Complex Gifts

A whole bunch of people are doing something right: Besides being fierce technicians, the young dancers of Ailey II, under the direction of Sylvia Waters (Aaron Davis Hall, March 14 though 16), infuse their performances with heart and soul. As we’ve seen with their parent company, Alvin Ailey American Dance Theater, the approach can transform mediocre choreography. The Tyner Project, a competent but routine jazz-based piece by Troy Powell (the junior group’s resident choreographer), becomes an occasion for injecting complexity into generic types. Lovers are both sensuous and lyrical; a mystical figure is dramatic as well as delicate; there’s more to Mr. Show Biz than being the class clown. In Robert Battle’s The Hunt, a percussion-driven crowd pleaser for a sextet of male combatants, the dancers refrain from overselling bodies beautiful and testosterone-induced passions, emphasizing instead the ambiguities that lurk in the roles of attacker and victim. The approach makes for a swell show. —Tobi Tobias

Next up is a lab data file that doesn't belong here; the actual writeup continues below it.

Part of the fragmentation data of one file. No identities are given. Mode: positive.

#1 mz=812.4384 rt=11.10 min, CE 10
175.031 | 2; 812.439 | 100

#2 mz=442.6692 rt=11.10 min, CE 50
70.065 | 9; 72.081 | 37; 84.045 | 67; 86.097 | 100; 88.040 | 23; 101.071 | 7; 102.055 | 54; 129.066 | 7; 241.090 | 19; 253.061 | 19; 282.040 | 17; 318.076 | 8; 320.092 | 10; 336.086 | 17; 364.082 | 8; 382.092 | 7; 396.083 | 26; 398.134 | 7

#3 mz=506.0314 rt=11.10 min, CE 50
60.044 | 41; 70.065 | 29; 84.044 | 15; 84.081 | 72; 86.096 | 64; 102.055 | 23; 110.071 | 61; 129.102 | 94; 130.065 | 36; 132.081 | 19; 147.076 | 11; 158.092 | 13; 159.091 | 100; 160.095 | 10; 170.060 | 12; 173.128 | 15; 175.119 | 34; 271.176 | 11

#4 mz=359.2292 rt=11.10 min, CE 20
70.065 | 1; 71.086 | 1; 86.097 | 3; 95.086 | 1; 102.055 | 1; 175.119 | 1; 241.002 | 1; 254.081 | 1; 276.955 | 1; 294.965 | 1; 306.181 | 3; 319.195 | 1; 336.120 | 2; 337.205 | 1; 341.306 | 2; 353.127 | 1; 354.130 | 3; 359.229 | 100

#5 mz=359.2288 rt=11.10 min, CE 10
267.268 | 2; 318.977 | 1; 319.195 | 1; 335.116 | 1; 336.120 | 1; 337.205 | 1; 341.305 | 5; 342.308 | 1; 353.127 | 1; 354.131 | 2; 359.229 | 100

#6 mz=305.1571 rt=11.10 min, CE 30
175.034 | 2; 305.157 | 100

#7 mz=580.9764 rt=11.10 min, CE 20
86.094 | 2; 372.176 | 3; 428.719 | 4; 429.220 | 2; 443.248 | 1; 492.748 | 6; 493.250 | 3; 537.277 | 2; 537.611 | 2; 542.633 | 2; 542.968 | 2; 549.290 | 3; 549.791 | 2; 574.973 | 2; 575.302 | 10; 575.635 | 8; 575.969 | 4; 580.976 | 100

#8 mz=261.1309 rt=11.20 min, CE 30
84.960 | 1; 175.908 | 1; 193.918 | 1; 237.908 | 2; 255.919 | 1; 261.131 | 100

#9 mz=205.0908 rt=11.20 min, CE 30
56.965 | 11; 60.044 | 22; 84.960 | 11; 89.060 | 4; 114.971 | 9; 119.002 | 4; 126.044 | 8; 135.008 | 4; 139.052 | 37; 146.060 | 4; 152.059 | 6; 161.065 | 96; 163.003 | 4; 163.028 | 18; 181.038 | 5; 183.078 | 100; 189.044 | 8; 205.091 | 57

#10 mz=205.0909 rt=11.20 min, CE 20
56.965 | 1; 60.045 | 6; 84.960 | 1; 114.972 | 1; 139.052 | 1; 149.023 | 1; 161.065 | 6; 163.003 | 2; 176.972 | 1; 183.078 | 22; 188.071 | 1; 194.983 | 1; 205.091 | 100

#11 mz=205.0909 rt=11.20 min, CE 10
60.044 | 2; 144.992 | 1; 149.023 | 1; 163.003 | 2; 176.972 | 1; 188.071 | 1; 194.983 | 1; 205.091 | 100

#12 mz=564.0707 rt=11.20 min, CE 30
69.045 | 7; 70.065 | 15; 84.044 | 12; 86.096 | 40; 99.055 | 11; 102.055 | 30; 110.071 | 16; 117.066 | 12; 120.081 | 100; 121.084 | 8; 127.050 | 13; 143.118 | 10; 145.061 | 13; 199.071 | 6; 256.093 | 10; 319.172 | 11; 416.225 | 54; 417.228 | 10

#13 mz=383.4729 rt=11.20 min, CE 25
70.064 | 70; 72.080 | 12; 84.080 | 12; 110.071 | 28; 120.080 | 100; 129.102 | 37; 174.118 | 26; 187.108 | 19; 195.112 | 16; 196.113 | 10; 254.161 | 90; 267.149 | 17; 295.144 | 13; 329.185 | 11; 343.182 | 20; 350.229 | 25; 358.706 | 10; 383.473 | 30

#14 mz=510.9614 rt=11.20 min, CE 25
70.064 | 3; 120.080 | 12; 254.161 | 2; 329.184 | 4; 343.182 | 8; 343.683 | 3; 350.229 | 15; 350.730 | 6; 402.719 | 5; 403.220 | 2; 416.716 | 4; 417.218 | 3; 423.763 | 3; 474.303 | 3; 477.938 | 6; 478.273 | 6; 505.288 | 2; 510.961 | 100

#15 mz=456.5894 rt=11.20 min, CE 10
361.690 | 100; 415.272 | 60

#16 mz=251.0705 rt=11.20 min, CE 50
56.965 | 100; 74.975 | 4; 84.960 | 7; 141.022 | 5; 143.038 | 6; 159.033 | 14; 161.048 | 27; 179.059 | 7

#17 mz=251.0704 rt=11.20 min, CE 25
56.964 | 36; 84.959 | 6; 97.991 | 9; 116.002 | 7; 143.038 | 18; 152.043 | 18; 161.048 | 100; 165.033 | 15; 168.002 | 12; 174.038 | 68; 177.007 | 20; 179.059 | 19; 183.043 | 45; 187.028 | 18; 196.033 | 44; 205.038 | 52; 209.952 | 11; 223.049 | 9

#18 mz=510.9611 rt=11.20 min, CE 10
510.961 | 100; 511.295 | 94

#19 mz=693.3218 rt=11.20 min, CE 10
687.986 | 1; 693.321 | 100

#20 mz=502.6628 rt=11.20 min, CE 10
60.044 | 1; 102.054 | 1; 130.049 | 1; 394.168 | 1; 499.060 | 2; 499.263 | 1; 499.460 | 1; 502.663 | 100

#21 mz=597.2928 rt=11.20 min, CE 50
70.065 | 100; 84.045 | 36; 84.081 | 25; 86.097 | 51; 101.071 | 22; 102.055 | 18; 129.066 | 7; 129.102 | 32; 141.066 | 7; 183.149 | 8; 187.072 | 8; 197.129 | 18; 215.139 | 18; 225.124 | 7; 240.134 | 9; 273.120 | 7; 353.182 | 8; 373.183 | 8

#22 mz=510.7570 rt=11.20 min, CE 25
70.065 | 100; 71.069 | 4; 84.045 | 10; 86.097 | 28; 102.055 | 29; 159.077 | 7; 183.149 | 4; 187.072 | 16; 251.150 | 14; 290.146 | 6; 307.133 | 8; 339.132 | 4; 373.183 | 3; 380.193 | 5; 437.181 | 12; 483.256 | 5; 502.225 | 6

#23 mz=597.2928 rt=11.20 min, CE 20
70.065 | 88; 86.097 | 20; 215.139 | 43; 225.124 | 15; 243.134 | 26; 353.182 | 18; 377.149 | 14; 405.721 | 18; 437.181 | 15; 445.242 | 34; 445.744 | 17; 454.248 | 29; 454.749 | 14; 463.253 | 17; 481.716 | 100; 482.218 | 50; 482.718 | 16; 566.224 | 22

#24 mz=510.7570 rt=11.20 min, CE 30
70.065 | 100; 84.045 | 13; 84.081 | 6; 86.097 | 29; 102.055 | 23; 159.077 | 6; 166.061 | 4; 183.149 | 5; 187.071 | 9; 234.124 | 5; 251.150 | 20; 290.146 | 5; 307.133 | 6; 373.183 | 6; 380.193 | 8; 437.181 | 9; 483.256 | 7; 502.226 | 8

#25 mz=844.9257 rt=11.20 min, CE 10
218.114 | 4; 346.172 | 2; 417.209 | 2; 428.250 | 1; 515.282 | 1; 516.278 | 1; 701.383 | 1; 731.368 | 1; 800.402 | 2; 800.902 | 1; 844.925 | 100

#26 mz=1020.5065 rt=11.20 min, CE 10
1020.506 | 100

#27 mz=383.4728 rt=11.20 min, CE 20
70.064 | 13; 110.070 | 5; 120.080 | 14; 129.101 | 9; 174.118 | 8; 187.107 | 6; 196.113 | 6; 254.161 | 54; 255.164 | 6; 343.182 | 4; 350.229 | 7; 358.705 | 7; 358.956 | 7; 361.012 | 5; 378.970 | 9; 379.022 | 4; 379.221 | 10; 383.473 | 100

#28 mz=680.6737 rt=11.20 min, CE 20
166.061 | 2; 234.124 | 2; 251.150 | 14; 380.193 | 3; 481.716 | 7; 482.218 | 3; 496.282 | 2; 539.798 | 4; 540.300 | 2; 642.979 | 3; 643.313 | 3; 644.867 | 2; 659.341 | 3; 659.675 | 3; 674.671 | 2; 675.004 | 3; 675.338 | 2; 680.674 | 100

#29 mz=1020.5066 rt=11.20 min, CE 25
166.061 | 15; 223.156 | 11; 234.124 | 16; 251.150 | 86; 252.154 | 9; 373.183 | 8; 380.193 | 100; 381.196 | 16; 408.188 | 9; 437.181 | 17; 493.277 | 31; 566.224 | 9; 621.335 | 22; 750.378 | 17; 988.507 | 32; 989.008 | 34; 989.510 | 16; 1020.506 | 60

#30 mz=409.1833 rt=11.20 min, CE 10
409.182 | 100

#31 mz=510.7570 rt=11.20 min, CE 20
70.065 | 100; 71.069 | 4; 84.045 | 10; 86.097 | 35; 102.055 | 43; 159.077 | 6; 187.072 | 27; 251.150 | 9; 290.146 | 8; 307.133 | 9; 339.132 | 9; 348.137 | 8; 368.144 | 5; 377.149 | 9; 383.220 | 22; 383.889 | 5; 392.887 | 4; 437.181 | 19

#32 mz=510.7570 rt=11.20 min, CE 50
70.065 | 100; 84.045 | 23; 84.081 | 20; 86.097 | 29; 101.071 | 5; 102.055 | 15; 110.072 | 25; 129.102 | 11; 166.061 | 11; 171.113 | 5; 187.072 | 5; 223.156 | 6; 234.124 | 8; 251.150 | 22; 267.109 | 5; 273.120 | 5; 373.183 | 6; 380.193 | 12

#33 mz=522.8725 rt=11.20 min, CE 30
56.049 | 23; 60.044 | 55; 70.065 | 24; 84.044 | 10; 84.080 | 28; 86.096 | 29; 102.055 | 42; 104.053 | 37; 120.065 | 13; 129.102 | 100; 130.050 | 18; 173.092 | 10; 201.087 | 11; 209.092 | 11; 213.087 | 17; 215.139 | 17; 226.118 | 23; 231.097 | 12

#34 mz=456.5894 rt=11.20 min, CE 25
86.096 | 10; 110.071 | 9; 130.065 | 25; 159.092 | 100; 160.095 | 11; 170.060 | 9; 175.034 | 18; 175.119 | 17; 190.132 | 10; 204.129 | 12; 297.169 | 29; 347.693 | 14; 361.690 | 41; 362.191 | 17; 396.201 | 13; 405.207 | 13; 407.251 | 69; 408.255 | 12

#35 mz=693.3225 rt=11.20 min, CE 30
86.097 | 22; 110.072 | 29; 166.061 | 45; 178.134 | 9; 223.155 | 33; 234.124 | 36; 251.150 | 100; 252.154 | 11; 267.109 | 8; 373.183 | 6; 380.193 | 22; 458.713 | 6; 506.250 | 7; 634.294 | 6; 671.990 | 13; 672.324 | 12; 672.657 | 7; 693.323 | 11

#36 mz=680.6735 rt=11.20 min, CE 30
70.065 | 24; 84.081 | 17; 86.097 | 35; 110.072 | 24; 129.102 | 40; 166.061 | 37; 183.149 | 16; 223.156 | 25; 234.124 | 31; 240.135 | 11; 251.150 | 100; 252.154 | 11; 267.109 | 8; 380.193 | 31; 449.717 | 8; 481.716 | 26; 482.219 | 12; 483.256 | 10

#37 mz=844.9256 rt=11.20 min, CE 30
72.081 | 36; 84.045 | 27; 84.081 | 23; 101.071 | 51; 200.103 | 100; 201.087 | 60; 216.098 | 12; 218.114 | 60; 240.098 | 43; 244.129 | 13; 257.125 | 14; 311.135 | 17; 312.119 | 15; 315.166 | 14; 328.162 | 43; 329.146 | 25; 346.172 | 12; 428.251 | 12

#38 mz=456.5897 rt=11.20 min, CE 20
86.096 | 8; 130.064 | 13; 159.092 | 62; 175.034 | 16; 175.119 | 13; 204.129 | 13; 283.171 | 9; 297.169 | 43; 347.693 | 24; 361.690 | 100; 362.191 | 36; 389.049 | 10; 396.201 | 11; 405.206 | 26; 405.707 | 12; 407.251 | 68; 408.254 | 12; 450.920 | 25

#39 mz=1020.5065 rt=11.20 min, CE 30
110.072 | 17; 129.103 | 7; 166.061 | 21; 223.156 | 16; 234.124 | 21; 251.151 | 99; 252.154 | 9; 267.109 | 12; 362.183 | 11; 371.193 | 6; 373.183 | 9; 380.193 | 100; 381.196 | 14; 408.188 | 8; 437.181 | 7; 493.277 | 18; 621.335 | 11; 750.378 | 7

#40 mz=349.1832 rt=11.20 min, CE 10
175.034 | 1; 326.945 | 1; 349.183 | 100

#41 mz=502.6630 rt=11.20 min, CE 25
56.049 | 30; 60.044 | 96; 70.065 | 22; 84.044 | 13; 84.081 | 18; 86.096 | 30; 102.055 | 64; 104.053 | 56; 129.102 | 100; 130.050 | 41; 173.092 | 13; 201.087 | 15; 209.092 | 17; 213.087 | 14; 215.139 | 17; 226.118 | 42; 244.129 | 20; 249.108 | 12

A child hangs over the Joyce balcony banging in time to Steve Reich’s hypnotic score. The unflappable Ballet Tech, which combs city schools for its tuition-free dance program, must know from rambunctiousness. But when that child’s guardian follows flash photography with wild applause during Eliot Feld’s Behold the Man on March 15, audience patience runs its course. Subsequent chants of "No War, No Pain" are met with expletives from the orchestra seats. Is Feld having us on with an audience plant? Will the temperamental Mikhail Baryshnikov—up after a break—go on amid such ruckus? And do we really want a crazy in the balcony for the eerily titled Lincoln Portrait? The woman loudly defends her right to an anti-war protest, barking "Get real!" when informed she will not be returning to her seat. "Get out," Feld publicist Audrey Ross ripostes as the two nearly come to blows before the whole mess tumbles out onto Eighth Avenue. Tony Phillips

 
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